3. EMMIND › Endogenous Fields & Mind › Endogenous Electromagnetic Fields › EM & Resonant Recognition Model

4. Georgiev, D.D., et al. "Solitonic effects of the local electromagnetic field on neuronal microtubules". (2013).

5. Pokorný, Jirı, et al. "Measurement of Electromagnetic Activity of Living Cells.". PIERS Proceedings, Prague, Czech Republic, July 6–9, 2015.

6. EMMIND › Endogenous Fields & Mind › Endogenous Biophotons › Biophotons, Microtubules & Brain

7. Nistreanu, A. "Collective Behavior of Water Molecules in Microtubules." 3rd International Conference on Nanotechnologies and Biomedical Engineering. Springer Singapore, 2016.

8. Zhao, Yue. "Centrosome Functions as a Molecular Dynamo in the Living Cell." Advances in bioscience and biotechnology (Print) 6.7 (2015): 452.

9. Craddock, Travis JA, et al. "Anesthetic alterations of collective terahertz oscillations in tubulin correlate with clinical potency: Implications for anesthetic action and post-operative cognitive dysfunction." Scientific reports 7.1 (2017): 9877.

10. del Rocío Cantero, María, et al. "Electrical oscillations in two-dimensional microtubular structures." Scientific Reports 6 (2016): 27143.

11. del Rocío Cantero, María, et al. "Bundles of Brain Microtubules Generate Electrical Oscillations." Scientific reports 8.1 (2018): 11899.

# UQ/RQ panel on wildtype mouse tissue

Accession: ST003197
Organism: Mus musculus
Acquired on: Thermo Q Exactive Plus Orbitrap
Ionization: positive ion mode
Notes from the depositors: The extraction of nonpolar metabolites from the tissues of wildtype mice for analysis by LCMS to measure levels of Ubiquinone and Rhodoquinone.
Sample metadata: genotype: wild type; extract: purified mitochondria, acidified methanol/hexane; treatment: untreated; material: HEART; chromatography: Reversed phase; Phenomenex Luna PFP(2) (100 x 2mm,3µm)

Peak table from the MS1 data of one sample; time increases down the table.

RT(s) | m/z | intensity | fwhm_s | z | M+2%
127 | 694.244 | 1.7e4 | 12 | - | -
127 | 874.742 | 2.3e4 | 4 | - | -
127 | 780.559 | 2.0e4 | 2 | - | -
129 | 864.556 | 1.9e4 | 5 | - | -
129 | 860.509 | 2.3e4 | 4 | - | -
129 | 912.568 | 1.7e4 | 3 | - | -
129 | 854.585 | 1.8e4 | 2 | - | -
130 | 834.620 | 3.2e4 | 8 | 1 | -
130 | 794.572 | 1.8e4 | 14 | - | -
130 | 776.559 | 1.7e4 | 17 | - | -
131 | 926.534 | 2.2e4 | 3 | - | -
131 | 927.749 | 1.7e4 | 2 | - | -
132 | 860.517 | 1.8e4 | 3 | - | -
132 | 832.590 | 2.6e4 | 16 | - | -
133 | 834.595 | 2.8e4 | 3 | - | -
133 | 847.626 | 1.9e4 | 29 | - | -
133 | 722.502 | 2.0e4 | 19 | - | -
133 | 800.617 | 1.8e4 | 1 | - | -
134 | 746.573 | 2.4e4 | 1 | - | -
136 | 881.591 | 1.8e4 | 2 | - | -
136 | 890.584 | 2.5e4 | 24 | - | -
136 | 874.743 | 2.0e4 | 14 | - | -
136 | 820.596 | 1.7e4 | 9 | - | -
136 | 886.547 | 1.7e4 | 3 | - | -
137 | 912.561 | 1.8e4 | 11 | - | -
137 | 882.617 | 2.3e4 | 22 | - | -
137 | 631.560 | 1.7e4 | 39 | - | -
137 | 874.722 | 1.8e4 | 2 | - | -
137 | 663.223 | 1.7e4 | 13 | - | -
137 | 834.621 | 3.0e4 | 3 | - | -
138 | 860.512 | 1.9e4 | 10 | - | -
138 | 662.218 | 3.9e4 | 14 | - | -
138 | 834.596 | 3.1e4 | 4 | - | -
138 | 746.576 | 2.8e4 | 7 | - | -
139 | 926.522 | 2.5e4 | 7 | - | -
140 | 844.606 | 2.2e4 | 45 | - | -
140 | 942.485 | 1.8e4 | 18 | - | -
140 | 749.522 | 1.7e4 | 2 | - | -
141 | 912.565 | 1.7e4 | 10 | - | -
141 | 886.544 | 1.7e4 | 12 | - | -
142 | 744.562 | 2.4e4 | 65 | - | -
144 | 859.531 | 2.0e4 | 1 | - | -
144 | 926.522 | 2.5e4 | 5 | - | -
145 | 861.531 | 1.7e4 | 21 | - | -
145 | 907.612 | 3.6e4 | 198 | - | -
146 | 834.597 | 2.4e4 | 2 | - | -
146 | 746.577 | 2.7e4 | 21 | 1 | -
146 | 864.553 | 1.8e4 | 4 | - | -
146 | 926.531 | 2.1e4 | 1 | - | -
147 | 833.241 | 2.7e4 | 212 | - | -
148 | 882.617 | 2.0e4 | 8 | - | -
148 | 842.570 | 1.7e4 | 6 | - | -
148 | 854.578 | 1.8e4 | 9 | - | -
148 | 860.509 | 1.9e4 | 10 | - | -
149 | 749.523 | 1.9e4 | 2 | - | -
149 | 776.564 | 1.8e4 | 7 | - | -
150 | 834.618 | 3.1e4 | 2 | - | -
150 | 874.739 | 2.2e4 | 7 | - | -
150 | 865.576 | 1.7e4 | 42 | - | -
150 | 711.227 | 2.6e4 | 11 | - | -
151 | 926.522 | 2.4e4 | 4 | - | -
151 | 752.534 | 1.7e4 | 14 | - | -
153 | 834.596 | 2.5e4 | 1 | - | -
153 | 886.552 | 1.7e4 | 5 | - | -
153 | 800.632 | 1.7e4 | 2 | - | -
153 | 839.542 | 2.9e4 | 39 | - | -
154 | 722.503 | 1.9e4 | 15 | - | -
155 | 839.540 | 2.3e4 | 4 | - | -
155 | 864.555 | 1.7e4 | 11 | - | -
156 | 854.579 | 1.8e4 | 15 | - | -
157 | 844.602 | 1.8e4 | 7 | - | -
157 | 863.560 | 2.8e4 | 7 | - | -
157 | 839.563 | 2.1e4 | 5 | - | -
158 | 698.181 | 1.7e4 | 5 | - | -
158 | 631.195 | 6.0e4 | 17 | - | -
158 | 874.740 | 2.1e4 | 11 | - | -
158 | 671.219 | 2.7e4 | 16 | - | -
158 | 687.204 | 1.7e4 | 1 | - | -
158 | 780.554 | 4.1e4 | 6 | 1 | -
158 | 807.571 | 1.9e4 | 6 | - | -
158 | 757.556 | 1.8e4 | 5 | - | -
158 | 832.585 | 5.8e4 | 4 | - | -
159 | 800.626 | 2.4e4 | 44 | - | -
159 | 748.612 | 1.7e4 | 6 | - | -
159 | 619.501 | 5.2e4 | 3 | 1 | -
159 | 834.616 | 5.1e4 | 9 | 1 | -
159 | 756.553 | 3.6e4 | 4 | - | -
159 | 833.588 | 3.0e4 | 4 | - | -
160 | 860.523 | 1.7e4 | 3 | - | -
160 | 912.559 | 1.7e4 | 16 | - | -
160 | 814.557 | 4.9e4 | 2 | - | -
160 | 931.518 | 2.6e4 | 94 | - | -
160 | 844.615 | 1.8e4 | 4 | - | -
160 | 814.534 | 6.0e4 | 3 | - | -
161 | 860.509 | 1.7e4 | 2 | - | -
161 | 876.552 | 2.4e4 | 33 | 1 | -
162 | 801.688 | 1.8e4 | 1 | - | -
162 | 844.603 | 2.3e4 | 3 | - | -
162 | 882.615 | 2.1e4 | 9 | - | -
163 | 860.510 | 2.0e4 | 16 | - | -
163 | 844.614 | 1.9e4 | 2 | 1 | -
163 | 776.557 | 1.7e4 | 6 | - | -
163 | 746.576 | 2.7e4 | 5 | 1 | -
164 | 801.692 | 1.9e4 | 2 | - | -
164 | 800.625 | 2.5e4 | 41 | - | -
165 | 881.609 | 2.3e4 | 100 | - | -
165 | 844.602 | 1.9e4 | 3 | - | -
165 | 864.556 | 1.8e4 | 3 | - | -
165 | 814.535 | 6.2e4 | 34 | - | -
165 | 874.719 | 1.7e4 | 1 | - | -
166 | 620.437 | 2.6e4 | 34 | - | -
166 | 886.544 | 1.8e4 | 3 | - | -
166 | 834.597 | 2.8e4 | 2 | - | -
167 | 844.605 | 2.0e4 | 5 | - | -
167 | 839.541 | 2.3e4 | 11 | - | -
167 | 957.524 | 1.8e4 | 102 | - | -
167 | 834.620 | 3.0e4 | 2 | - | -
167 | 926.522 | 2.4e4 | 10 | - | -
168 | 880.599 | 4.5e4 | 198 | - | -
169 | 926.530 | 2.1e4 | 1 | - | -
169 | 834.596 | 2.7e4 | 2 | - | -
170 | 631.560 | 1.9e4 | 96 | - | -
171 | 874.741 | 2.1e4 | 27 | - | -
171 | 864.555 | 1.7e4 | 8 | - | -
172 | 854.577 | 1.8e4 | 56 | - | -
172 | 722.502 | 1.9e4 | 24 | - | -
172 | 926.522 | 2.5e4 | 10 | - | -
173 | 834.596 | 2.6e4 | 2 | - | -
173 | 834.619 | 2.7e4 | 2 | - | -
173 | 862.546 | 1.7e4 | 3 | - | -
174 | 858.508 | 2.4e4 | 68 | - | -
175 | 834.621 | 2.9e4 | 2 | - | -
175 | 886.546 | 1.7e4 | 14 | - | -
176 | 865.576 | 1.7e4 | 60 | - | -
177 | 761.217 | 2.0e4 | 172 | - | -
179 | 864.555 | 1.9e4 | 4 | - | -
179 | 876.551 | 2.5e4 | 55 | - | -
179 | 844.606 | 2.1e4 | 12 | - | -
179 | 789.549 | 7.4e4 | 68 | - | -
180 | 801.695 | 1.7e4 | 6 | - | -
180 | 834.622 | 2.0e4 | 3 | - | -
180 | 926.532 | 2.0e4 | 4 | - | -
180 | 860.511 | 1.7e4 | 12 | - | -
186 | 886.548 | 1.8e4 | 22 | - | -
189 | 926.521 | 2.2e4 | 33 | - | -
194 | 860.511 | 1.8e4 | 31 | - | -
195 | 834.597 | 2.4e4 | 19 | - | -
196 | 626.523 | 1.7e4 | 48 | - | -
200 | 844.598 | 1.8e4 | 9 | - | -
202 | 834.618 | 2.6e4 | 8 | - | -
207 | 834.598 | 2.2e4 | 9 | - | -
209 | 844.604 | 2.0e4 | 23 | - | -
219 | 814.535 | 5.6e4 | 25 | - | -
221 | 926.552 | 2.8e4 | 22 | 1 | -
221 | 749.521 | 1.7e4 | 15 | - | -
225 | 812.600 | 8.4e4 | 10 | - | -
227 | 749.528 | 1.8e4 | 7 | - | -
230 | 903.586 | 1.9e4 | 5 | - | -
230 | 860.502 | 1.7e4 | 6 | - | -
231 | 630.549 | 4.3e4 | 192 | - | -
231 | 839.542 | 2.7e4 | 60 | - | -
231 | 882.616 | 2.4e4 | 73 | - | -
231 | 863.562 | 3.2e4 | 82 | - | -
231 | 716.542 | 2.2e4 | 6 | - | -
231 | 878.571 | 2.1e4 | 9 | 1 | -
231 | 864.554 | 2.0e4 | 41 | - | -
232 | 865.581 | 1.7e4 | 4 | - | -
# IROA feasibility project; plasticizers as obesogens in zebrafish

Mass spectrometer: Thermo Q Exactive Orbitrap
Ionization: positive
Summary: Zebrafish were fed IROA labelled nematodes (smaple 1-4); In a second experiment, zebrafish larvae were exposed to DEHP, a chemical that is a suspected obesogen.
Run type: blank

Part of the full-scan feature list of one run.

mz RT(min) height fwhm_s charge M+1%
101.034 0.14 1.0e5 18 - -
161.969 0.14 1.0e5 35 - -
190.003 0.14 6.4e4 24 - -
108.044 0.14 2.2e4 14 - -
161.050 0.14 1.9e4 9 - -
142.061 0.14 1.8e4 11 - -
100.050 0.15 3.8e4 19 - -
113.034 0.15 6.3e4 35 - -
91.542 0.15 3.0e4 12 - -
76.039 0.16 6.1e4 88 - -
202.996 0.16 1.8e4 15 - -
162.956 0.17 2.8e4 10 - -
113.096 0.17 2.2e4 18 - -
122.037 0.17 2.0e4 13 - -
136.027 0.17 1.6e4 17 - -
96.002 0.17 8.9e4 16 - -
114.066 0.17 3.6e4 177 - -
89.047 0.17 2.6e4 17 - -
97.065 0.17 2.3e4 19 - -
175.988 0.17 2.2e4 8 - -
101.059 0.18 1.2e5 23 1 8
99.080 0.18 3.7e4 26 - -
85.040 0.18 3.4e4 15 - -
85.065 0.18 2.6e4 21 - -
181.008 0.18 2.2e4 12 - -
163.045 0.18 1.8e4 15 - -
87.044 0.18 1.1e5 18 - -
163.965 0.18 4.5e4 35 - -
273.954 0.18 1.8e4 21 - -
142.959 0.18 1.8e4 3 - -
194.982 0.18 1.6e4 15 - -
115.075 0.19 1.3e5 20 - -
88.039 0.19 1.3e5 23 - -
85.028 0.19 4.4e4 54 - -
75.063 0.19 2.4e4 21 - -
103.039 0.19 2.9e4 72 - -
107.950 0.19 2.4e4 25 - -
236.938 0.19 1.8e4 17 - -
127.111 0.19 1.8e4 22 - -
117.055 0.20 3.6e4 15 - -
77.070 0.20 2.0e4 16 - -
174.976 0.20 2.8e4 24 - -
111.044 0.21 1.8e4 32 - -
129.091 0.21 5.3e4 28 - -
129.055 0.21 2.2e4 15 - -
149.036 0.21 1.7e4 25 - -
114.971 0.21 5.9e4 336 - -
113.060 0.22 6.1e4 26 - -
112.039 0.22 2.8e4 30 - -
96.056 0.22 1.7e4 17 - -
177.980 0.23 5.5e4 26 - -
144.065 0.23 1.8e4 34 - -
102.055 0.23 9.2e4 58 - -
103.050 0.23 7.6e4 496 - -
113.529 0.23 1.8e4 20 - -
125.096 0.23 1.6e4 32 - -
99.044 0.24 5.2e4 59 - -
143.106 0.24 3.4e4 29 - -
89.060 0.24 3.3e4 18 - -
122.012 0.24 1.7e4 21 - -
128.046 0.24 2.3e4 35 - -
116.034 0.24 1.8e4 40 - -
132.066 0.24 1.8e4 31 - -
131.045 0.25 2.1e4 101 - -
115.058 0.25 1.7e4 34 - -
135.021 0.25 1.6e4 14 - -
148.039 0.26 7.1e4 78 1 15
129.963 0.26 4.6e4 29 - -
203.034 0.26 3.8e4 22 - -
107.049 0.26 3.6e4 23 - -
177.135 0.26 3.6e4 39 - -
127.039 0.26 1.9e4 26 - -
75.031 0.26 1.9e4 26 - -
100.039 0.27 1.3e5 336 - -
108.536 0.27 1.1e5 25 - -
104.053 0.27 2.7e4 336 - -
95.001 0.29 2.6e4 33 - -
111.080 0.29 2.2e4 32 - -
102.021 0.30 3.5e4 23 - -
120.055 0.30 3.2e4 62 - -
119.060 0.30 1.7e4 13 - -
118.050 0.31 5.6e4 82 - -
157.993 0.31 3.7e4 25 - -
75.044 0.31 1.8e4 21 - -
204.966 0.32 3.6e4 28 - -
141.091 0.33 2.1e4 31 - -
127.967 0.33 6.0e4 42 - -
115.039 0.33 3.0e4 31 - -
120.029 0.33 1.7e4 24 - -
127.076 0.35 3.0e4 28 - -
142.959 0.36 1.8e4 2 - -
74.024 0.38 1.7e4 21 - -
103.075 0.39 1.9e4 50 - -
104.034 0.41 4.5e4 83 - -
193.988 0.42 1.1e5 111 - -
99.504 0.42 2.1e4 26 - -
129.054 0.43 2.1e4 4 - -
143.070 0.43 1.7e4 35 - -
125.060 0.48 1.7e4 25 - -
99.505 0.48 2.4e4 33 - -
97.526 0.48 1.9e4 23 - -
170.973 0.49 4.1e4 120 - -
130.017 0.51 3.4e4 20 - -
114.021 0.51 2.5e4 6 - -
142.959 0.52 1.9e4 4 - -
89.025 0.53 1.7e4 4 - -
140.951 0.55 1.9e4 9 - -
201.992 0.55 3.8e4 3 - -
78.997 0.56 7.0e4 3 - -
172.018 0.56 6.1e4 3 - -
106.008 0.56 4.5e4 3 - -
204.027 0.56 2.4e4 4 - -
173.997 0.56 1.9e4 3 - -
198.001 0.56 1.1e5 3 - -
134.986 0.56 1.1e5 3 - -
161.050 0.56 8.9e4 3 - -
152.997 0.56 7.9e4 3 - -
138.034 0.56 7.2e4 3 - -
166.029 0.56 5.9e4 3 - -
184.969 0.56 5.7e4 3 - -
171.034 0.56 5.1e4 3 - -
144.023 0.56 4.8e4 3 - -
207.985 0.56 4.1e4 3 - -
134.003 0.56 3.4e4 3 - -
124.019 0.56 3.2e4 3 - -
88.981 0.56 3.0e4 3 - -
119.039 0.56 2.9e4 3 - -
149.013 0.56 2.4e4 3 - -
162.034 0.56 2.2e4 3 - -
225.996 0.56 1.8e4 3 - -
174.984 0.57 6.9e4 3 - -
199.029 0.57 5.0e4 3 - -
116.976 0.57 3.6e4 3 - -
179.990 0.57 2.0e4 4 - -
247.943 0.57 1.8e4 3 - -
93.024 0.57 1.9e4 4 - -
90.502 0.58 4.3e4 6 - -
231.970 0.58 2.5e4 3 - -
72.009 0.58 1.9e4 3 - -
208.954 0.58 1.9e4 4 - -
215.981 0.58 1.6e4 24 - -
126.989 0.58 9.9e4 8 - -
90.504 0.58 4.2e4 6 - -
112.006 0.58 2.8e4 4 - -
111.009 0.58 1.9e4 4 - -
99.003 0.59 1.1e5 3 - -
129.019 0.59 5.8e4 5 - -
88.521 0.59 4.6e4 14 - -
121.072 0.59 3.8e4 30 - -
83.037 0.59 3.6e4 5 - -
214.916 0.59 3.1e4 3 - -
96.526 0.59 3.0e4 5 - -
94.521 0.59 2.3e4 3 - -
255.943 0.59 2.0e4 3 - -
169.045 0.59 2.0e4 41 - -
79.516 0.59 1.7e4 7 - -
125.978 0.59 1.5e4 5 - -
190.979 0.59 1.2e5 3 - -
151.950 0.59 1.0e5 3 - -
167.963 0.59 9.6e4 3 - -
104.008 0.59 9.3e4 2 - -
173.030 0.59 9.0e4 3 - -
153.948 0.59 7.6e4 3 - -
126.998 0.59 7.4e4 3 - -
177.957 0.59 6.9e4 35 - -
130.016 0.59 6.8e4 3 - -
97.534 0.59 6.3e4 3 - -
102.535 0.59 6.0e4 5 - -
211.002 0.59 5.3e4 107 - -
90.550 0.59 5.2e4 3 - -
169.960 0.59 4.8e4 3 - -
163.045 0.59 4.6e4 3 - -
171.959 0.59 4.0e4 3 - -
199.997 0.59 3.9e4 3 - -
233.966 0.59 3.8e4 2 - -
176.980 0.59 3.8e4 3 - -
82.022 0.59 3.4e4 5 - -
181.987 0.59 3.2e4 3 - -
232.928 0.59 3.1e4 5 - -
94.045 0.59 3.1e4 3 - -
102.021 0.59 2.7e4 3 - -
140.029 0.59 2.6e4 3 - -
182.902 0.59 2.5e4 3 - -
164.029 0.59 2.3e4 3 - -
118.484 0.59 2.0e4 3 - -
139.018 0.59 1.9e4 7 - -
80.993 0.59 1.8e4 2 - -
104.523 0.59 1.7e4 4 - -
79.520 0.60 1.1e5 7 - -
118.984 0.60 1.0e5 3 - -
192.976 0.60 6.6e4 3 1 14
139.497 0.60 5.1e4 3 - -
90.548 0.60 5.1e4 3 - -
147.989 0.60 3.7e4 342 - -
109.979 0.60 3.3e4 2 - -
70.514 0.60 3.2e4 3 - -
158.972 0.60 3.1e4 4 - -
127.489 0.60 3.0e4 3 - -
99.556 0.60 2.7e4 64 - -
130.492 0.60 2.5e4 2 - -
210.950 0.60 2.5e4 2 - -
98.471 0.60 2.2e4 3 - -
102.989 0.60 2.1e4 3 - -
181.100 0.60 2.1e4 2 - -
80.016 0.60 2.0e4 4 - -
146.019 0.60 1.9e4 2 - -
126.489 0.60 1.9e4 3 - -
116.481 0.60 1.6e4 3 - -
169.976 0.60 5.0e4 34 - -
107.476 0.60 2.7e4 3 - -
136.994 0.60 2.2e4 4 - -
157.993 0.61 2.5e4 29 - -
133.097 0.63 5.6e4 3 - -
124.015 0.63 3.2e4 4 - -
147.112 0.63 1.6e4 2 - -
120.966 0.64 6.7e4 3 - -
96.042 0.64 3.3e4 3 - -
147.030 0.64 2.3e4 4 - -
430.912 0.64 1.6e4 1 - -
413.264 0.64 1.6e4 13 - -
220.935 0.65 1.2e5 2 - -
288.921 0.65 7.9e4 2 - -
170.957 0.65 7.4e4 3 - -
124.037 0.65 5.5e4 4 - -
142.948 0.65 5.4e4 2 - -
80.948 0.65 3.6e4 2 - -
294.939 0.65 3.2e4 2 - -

12. Kavitha, L., et al. "Localized discrete breather modes in neuronal microtubules." Nonlinear Dynamics 88.3 (2017): 2013-2033.

Very related sections:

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text updated: 09/09/2018
tables updated: 19/08/2018

Endogenous Fields & Mind
EM & Microtubules

Endogenous Electromagnetism & Microtubules

(F) Full or (A) Abstract

Available Formats



Publication Year (and Number of Pages)

Favailable in PDF and HTMLBundles of Brain Microtubules Generate Electrical OscillationsCommentary icon2018-(10)María del Rocío Cantero, Cecilia Villa Etchegoyen, Paula L. Perez, Noelia Scarinci, Horacio F. Cantiello
Aavailable in HTMLStationary multi-wave resonant ensembles in a microtubuleNo comments yet icon2018-(1)S.P. Nikitenkova, D.A. Kovriguine
Favailable in PDFTowards non-invasive cancer diagnostics and treatment based on electromagnetic fields, optomechanics and microtubulesNo comments yet icon2017-(11)V. Salari, Sh. Barzanjeh, M. Cifra, C. Simon, F. Scholkmann, Z. Alirezaei, J. A. Tuszynski
Favailable in PDF and HTMLAnesthetic Alterations of Collective Terahertz Oscillations in Tubulin Correlate with Clinical Potency: Implications for Anesthetic Action and Post-Operative Cognitive DysfunctionCommentary icon2017-(12)Travis J. A. Craddock, Philip Kurian, Jordane Preto, Kamlesh Sahu, Stuart R. Hamerof, Mariusz Klobukowski, Jack A. Tuszynski